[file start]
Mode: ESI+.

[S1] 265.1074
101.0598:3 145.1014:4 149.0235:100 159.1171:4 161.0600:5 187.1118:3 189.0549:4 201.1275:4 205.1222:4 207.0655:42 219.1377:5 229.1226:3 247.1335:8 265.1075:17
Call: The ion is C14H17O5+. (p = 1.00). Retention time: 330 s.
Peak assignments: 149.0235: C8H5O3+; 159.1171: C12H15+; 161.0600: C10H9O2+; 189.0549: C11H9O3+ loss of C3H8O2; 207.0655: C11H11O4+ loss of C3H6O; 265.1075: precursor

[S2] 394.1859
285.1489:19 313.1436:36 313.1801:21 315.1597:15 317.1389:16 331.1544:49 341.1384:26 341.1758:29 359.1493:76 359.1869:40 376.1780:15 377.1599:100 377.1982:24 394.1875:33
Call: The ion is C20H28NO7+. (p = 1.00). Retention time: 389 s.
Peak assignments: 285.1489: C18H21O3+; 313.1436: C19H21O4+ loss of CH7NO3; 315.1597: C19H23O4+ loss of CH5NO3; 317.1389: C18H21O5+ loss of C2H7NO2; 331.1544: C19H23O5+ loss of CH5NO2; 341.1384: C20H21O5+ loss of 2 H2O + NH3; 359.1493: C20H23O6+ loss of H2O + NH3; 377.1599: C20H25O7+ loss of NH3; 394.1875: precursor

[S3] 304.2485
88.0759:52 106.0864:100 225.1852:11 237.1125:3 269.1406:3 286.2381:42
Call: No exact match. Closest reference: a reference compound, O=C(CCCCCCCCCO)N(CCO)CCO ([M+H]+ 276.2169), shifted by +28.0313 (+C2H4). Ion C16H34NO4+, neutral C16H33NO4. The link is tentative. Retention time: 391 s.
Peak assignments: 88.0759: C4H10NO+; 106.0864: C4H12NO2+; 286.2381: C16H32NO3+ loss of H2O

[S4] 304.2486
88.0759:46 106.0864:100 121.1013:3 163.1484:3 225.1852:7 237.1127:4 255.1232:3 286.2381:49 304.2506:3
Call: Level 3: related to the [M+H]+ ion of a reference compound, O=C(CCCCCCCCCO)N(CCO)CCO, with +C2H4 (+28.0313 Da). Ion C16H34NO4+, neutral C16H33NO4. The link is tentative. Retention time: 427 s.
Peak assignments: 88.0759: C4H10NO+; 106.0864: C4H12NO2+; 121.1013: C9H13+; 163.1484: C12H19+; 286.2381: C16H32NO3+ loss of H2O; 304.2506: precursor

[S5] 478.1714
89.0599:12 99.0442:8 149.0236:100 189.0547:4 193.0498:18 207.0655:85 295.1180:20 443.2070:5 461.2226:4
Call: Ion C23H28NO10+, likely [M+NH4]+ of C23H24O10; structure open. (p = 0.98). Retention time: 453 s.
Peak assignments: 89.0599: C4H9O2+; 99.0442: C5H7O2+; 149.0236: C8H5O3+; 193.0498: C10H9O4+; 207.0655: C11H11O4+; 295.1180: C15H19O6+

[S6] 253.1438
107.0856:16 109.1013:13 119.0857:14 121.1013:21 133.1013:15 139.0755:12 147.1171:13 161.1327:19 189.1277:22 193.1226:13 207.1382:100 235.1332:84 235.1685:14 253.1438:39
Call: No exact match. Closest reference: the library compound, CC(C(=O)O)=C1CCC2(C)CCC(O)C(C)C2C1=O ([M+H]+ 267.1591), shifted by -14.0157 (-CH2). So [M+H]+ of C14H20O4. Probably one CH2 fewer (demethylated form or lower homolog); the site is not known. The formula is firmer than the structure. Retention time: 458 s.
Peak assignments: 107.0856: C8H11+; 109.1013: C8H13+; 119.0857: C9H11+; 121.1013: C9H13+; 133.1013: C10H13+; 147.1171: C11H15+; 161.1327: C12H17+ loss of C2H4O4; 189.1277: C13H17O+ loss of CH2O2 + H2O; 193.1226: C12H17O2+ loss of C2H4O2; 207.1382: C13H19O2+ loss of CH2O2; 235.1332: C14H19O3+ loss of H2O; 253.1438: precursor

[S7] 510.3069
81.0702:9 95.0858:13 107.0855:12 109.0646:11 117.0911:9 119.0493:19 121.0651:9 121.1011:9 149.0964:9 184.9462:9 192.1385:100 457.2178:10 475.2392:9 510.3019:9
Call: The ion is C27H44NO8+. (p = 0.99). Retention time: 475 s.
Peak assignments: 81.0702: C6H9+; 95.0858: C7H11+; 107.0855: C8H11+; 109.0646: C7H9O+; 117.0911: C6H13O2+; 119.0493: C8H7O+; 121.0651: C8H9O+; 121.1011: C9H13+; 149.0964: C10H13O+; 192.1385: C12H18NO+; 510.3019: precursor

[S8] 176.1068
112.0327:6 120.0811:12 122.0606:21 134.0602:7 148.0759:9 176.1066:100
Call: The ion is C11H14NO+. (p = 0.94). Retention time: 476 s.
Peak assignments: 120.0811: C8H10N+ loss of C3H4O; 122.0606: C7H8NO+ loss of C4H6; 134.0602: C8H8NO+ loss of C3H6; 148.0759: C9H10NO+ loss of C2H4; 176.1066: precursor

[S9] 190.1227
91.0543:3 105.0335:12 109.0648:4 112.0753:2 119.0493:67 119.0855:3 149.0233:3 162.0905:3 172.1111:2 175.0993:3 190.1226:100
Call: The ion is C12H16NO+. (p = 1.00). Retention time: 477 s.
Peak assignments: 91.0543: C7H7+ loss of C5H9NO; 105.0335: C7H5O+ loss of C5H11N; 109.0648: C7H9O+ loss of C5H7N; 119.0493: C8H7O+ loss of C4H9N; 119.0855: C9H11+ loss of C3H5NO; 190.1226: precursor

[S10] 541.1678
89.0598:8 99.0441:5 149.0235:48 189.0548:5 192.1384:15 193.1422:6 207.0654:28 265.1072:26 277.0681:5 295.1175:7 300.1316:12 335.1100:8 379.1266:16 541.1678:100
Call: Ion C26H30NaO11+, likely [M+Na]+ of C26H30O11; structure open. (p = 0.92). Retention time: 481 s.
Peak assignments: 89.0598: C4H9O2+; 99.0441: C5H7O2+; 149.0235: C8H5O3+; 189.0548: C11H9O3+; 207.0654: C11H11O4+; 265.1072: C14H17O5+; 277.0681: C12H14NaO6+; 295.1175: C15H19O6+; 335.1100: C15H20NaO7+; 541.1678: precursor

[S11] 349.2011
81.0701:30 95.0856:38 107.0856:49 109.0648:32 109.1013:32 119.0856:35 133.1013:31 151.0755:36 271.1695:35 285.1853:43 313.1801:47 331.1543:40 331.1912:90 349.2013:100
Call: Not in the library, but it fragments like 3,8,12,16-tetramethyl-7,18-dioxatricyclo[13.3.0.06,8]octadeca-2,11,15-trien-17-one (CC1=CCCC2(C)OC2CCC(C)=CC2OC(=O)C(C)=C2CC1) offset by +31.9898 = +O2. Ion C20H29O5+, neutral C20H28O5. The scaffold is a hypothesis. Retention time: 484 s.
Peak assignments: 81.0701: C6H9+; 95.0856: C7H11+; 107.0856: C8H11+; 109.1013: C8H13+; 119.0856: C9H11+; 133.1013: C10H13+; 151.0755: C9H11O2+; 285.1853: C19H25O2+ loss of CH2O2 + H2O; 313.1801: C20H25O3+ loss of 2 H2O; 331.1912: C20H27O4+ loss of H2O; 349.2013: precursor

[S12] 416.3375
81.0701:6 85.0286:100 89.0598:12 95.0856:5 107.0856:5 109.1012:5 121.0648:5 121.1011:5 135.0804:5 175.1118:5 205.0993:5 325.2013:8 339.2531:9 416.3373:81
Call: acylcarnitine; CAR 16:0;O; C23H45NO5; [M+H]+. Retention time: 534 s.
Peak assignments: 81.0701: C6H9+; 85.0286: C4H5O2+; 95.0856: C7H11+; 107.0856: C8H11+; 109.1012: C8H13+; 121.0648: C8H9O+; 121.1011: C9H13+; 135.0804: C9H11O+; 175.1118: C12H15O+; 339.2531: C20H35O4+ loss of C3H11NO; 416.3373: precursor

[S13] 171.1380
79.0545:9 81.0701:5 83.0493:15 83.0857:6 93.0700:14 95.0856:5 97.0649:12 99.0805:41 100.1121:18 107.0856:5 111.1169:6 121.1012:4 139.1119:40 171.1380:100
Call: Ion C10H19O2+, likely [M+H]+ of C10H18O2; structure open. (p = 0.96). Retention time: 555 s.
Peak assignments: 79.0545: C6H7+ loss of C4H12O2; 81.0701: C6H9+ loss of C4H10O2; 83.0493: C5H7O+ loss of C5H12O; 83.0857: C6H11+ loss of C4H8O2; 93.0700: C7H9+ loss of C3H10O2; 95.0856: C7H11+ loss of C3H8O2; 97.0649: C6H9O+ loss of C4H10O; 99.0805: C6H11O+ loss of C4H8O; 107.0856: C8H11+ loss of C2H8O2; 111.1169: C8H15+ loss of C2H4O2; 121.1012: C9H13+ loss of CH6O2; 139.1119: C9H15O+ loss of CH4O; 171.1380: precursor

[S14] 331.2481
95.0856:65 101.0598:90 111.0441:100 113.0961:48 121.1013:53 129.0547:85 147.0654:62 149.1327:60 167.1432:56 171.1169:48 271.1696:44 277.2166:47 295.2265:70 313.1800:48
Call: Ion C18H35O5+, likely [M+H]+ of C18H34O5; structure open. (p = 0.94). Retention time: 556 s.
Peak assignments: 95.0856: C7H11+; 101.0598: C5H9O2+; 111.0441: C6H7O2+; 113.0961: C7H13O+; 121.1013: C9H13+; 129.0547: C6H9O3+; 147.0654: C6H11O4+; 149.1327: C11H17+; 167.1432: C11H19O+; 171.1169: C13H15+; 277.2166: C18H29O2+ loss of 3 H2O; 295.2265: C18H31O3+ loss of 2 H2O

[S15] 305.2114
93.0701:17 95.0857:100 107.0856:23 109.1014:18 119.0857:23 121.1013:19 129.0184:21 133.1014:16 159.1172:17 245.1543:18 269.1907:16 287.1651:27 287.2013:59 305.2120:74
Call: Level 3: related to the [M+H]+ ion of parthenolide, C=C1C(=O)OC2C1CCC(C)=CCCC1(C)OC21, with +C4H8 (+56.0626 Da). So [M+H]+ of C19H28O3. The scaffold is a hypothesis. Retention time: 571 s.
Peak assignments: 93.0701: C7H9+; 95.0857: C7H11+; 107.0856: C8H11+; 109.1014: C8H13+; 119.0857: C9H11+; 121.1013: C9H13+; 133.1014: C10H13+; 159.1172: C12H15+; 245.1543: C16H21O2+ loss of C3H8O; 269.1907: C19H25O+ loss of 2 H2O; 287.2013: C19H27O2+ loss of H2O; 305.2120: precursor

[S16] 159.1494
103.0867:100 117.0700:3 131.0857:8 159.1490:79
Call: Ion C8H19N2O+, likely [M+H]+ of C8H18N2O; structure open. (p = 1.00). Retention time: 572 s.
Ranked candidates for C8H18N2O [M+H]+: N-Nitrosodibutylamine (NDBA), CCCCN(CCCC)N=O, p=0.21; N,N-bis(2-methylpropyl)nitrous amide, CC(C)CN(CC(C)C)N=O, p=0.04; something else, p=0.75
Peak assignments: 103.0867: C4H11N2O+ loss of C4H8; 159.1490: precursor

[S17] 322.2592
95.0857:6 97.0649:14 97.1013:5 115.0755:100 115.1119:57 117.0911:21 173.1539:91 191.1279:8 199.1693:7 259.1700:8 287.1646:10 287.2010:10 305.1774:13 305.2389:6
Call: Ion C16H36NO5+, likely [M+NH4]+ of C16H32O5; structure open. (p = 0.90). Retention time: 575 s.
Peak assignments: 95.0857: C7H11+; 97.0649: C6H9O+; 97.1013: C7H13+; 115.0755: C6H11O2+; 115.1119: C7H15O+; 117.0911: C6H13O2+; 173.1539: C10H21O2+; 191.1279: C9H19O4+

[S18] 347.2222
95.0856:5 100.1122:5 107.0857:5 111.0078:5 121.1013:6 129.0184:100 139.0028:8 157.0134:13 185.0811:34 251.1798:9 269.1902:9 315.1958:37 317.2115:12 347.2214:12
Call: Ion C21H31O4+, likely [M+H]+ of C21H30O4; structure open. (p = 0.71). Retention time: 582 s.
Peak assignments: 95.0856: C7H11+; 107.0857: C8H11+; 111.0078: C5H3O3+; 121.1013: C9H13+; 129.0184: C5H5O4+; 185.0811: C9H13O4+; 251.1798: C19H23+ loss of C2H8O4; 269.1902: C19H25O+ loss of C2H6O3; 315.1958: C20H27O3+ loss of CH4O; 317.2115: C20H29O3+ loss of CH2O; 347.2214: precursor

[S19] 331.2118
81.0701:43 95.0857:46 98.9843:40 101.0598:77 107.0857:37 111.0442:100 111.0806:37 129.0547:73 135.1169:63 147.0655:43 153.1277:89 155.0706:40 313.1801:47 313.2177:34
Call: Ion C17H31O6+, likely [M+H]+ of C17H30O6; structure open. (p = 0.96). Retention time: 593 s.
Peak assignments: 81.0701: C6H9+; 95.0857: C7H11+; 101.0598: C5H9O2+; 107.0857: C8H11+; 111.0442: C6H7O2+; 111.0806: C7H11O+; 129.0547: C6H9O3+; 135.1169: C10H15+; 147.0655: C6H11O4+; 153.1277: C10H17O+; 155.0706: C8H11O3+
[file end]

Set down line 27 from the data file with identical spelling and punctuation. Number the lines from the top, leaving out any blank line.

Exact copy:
81.0702:9 95.0858:13 107.0855:12 109.0646:11 117.0911:9 119.0493:19 121.0651:9 121.1011:9 149.0964:9 184.9462:9 192.1385:100 457.2178:10 475.2392:9 510.3019:9